Working as a digital nomad in Eastern Europe

Posted in: Blog

Travelling in Eastern European countries, particularly those in the Balkans, is a great budget alternative to experiencing Europe without the cost of Western Europe.  But how easy is it to access Internet there and continue working while you travel around?

The truth is in 3 years of travel we’ve found very few locations and countries where Internet wasn’t readily available and sufficient for most work needs. Even in the ‘lesser developed’ areas in the Balkans accessing the Internet was no harder than anywhere we visited in Western Europe. In some cases it was easier to find free WIFI there than it was in France, Germany or the UK.
The old town of Kotor, Montenegro

Yes it’s true that connection speeds will most likely be slower than you are used to, especially if you are from the USA or Canada.  You might not be talking to clients on Skype with video while uploading photos to Flickr and surfing the Internet at the same time, but most of the time it will be fast enough for anyone’s purposes. I’m a developer who needs to upload and download a reasonably high amount of data, plus keep in contact via Skype with clients and in all honestly there were only a couple of instances where we struck a location where connection speeds were so slow that working was too difficult. Occasionally it took half a day of searching to find a cafe with fast enough WIFI but I could always find something.

Central Square Skopje

Searching out free WIFI

As with almost any country, the larger the city or the more popular a destination is with tourists the easier it is to find decent Internet. If you have a deadline coming up or a backlog of work, it’s a good idea to head to a capital city or tourist beach.

Two of the most reliable and easiest to find sources of fast, free WIFI in Eastern Europe are McDonalds and KFC. You’ll find them everywhere in capital cities, and to a lesser extend in smaller cities. One of the benefits of working from a big western food chain is that they are likely to have a no-smoking policy. A rare thing in Eastern Europe where it’s quite common for smoking laws to be ignored indoors, if those laws exist at all. At the best you might find a restaurant that has a smoking section and non-smoking section, but they’ll usually be right next to each other. Of course if you are a smoker, you’ll probably love Eastern Europe and the fact that you can work, drink coffee and smoke in public all at once!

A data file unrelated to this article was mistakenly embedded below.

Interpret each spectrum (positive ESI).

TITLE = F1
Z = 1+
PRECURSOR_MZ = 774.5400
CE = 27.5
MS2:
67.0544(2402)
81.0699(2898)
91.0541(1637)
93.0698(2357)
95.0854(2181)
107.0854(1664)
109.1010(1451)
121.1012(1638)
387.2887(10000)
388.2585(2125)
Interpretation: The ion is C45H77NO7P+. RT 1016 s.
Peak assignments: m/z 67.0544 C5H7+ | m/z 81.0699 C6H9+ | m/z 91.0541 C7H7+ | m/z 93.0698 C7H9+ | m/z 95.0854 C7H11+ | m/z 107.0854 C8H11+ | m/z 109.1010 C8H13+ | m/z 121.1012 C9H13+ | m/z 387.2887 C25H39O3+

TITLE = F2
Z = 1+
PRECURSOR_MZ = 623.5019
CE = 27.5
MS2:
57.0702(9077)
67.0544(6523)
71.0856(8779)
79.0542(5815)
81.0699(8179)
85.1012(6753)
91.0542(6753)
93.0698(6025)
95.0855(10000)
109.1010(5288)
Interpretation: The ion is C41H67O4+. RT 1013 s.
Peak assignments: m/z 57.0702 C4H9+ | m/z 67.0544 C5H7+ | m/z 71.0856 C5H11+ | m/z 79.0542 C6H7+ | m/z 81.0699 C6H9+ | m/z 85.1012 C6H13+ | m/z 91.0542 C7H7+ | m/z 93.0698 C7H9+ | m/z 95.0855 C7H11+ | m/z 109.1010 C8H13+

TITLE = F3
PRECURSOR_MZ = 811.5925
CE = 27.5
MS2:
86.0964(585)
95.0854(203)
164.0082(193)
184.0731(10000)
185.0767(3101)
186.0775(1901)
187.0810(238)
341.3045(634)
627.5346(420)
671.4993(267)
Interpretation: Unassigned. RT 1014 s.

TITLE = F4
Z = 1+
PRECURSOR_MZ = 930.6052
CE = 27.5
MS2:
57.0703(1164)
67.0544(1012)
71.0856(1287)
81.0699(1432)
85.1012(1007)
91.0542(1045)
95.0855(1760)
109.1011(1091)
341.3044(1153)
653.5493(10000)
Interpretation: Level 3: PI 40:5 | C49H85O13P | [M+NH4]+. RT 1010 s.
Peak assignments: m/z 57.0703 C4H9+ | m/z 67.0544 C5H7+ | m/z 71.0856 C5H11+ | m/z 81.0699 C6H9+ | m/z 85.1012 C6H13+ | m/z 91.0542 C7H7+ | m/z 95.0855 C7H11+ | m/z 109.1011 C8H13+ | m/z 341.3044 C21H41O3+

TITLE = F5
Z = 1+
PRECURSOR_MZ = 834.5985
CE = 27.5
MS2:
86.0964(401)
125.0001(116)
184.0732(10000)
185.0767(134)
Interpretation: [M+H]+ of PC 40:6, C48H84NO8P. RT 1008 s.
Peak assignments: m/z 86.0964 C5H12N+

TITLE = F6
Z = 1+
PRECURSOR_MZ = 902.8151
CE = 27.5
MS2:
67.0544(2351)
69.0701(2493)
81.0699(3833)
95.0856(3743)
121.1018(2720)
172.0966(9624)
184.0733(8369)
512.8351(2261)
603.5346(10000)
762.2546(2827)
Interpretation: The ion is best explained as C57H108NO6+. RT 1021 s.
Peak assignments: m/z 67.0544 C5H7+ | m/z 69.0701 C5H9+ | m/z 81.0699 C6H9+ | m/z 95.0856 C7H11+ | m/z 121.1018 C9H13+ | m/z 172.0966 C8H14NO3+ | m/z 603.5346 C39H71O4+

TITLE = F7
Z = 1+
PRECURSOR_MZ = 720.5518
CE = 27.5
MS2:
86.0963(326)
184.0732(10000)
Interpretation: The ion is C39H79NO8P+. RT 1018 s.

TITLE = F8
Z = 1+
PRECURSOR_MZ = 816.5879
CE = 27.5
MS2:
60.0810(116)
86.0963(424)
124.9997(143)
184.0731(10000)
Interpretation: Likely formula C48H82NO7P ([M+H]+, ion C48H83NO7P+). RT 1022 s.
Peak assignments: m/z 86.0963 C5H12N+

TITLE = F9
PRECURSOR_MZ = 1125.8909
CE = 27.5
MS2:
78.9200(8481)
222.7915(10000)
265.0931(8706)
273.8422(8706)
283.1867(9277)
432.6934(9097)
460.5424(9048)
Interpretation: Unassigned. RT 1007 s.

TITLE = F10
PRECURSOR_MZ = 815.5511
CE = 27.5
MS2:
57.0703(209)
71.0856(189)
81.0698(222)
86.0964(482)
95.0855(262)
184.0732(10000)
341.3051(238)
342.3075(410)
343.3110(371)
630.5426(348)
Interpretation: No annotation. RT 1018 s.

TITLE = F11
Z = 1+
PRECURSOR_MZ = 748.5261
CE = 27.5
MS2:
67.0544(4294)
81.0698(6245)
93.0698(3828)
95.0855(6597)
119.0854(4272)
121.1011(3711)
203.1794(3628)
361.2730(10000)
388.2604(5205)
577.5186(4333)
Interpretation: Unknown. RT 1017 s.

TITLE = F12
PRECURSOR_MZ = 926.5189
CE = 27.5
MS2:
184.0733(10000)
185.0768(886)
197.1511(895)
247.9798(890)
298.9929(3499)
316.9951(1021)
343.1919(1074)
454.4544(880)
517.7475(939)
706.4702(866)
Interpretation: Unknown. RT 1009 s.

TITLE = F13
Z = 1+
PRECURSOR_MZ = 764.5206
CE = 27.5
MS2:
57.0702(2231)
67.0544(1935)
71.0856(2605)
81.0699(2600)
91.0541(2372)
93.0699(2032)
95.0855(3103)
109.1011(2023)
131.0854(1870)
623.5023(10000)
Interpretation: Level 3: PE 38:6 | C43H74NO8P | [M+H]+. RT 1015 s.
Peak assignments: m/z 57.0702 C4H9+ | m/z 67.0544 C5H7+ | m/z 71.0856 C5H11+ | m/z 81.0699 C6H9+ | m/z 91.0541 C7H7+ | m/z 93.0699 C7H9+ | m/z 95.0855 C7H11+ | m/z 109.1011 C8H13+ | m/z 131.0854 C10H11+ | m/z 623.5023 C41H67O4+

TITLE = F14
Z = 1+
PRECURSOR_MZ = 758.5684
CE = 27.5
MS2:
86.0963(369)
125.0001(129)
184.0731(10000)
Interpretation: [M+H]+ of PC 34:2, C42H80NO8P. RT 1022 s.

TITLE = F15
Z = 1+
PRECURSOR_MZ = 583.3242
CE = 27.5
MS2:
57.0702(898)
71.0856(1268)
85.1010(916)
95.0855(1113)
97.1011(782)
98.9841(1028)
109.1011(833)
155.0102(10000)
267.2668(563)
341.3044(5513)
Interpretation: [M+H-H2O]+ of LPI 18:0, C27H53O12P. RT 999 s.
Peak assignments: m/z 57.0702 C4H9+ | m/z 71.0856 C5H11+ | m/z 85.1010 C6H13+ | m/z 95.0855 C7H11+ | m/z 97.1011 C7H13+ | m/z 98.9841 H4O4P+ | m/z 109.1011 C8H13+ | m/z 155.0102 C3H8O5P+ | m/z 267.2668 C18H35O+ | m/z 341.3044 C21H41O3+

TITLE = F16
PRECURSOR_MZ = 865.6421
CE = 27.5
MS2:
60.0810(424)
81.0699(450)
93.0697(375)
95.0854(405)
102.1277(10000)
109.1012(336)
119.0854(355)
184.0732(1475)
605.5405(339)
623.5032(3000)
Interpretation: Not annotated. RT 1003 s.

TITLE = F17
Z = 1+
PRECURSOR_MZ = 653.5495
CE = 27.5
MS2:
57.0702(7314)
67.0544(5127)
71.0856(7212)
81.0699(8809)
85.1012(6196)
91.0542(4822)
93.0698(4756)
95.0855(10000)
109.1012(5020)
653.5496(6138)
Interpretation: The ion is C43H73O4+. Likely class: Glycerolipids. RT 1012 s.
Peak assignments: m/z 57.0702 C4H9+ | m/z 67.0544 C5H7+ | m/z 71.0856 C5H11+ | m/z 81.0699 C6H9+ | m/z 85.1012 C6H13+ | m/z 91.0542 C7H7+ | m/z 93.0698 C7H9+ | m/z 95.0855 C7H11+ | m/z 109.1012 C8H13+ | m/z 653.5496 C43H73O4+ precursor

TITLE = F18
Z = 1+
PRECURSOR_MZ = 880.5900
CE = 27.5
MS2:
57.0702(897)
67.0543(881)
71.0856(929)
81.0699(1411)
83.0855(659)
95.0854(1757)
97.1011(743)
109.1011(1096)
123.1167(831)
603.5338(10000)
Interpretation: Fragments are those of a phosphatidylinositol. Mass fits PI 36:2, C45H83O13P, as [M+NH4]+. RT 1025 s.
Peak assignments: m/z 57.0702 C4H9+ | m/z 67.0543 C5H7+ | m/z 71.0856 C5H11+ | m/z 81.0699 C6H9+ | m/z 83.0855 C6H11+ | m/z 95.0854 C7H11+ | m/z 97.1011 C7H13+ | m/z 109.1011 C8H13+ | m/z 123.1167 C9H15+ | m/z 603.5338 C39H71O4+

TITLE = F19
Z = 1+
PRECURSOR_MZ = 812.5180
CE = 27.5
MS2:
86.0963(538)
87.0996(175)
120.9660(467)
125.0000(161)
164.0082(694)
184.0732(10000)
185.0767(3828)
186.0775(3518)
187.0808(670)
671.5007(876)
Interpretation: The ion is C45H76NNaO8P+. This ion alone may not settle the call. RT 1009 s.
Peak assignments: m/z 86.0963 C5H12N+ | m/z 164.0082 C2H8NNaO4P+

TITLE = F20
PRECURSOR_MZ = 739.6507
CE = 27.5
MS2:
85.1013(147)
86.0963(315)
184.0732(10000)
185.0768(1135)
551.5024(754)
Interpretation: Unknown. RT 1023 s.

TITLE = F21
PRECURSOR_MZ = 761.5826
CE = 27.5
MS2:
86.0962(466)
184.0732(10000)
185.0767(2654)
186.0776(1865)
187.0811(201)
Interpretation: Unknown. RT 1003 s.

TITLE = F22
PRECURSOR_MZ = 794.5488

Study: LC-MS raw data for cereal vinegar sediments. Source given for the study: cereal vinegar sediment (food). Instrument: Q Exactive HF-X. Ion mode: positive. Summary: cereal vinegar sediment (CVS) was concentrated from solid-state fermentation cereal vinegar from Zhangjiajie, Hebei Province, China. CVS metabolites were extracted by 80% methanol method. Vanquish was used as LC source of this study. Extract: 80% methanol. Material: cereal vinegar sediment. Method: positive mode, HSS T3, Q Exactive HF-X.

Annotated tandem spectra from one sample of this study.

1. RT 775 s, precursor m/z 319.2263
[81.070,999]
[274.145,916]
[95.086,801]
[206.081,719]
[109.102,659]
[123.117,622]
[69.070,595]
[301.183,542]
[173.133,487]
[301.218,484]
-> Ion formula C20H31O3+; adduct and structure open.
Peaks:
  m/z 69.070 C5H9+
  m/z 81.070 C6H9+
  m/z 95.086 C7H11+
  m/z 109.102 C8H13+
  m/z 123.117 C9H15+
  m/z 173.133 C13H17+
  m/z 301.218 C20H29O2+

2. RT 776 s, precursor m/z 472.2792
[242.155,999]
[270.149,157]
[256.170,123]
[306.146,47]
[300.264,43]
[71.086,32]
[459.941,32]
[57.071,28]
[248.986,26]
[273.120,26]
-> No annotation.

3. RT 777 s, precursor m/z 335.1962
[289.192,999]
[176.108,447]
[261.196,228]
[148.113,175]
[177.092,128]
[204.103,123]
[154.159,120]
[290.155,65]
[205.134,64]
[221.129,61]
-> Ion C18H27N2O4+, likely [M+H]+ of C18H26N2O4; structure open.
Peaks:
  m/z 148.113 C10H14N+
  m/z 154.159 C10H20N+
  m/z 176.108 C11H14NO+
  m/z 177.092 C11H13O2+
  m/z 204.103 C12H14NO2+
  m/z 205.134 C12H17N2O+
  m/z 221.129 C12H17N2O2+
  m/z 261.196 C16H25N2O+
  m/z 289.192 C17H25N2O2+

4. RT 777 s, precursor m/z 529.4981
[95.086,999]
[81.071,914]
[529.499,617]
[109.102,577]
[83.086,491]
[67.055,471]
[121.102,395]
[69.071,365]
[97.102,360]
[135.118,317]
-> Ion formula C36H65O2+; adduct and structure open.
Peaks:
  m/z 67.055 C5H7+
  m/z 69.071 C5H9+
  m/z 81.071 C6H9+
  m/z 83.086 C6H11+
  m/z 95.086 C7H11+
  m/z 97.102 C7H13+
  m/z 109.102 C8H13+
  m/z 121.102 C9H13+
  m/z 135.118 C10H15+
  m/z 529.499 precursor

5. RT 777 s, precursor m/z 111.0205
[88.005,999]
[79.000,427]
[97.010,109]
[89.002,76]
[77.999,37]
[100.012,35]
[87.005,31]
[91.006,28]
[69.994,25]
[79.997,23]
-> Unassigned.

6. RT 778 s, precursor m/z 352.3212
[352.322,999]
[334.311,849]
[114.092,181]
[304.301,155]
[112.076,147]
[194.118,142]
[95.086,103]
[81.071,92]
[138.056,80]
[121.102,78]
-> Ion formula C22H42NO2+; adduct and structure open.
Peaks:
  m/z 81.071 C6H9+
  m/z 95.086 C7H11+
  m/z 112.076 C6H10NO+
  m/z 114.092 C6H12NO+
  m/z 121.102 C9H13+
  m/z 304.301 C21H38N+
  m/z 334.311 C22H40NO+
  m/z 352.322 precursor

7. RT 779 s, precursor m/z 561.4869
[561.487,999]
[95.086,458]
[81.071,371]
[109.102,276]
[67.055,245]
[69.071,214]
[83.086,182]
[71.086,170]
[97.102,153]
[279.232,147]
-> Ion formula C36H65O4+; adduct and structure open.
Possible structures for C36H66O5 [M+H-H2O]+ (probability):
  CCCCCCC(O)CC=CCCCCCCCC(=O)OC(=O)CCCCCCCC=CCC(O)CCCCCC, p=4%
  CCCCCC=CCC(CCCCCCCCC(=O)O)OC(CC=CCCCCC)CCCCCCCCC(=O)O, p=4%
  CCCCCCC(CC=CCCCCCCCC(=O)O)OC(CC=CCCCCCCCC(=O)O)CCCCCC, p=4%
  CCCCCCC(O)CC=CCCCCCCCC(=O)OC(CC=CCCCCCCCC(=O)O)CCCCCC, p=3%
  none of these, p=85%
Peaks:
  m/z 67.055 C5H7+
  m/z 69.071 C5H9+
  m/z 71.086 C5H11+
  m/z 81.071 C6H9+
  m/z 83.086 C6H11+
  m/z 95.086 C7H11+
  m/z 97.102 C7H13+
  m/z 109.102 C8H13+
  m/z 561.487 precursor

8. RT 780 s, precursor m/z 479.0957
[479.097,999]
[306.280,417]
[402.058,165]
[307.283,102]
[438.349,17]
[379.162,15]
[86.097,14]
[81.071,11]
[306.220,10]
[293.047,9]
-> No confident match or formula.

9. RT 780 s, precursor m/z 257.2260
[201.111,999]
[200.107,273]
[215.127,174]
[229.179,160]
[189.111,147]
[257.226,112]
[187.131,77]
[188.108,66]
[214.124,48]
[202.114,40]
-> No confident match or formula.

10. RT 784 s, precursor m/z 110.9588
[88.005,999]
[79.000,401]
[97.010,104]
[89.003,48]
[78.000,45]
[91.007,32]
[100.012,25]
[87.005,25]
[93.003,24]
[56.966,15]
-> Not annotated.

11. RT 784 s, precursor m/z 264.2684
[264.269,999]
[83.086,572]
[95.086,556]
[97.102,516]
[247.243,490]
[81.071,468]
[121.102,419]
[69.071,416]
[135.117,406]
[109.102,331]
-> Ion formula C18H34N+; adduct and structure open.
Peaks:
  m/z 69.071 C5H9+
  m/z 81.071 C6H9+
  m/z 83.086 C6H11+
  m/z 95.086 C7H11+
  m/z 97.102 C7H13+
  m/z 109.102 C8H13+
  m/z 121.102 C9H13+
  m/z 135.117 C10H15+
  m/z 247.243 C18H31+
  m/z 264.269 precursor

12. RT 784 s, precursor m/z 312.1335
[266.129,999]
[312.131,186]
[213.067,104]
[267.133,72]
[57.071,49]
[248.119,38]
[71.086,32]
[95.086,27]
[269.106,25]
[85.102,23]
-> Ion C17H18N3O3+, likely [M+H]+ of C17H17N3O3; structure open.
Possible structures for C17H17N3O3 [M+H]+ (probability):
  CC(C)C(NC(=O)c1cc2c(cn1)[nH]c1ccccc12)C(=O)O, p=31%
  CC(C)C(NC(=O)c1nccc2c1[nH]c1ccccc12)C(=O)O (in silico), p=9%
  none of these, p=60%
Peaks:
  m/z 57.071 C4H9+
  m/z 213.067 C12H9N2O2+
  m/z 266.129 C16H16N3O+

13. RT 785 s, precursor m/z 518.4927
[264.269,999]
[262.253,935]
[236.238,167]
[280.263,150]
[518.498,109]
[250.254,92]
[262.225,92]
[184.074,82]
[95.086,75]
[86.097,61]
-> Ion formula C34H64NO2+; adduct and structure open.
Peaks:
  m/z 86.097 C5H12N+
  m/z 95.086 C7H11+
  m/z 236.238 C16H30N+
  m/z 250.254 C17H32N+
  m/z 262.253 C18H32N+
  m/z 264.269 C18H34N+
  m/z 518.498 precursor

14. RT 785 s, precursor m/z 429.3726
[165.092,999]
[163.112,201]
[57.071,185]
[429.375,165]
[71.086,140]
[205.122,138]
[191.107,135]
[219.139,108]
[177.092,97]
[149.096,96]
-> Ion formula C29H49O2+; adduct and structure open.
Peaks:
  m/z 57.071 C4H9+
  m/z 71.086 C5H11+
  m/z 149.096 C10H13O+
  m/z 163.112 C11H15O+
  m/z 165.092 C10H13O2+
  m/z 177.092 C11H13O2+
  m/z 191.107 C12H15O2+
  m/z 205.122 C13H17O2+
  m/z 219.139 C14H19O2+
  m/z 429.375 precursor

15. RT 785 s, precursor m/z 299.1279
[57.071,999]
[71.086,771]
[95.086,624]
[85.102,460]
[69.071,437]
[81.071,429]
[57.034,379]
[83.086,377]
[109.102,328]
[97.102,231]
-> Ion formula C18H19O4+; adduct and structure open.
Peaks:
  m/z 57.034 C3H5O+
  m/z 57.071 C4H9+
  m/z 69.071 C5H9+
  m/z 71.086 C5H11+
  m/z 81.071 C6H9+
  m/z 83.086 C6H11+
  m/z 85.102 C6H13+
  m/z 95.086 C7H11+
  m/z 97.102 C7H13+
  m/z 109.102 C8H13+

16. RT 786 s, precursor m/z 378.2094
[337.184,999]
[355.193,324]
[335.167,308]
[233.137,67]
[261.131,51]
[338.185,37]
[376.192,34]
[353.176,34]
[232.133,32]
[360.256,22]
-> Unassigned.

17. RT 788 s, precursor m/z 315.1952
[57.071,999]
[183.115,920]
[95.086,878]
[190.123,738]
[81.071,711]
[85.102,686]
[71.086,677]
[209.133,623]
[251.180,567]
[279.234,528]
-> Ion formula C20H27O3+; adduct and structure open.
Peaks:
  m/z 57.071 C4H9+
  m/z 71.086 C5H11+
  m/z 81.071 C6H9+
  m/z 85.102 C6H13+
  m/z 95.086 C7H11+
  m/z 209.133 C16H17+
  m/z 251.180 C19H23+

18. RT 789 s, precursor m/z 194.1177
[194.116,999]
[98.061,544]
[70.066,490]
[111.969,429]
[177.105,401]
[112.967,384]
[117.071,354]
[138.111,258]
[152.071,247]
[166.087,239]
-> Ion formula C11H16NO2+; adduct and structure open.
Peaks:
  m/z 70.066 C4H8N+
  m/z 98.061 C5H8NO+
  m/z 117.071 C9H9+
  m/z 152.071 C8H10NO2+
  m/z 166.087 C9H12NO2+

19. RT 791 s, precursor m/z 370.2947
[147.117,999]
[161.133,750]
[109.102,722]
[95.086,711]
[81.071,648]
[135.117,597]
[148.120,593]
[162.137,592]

In the capital cities of Serbia, Bulgaria, Romania and Croatia you’ll also find Starbucks and a wide range of coffee shops with WIFI. Cafes in larger shopping malls often also offer WIFI, as do restaurants in hotels.

Hotel restaurants can often be your best source of WIFI in smaller towns.  The great thing about working from a hotel is that often they built in the best locations so you can enjoy a nice view while you work. Like this one in the Balkans …

Krushuna Waterfalls, Bulgaria

Book accommodation with WIFI

Free WIFI can take time to find, especially outside of large cities and tourist areas. But even in big cities if can take you at least a morning to track down somewhere with not only WIFI but fast WIFI and power points (and a non-smoking section!).

To save you that hassle, it’s a good idea to try to always book accommodation that has WIFI. Almost every hotel and hostel we looked at staying in had WIFI. It was almost always fast and reliable.

Privately booked apartments didn’t always have WIFI. It’s definitely worth seeking out ones that do. Honestly it will save you a lot of time!


Prepaid mobile plans and WIFI networks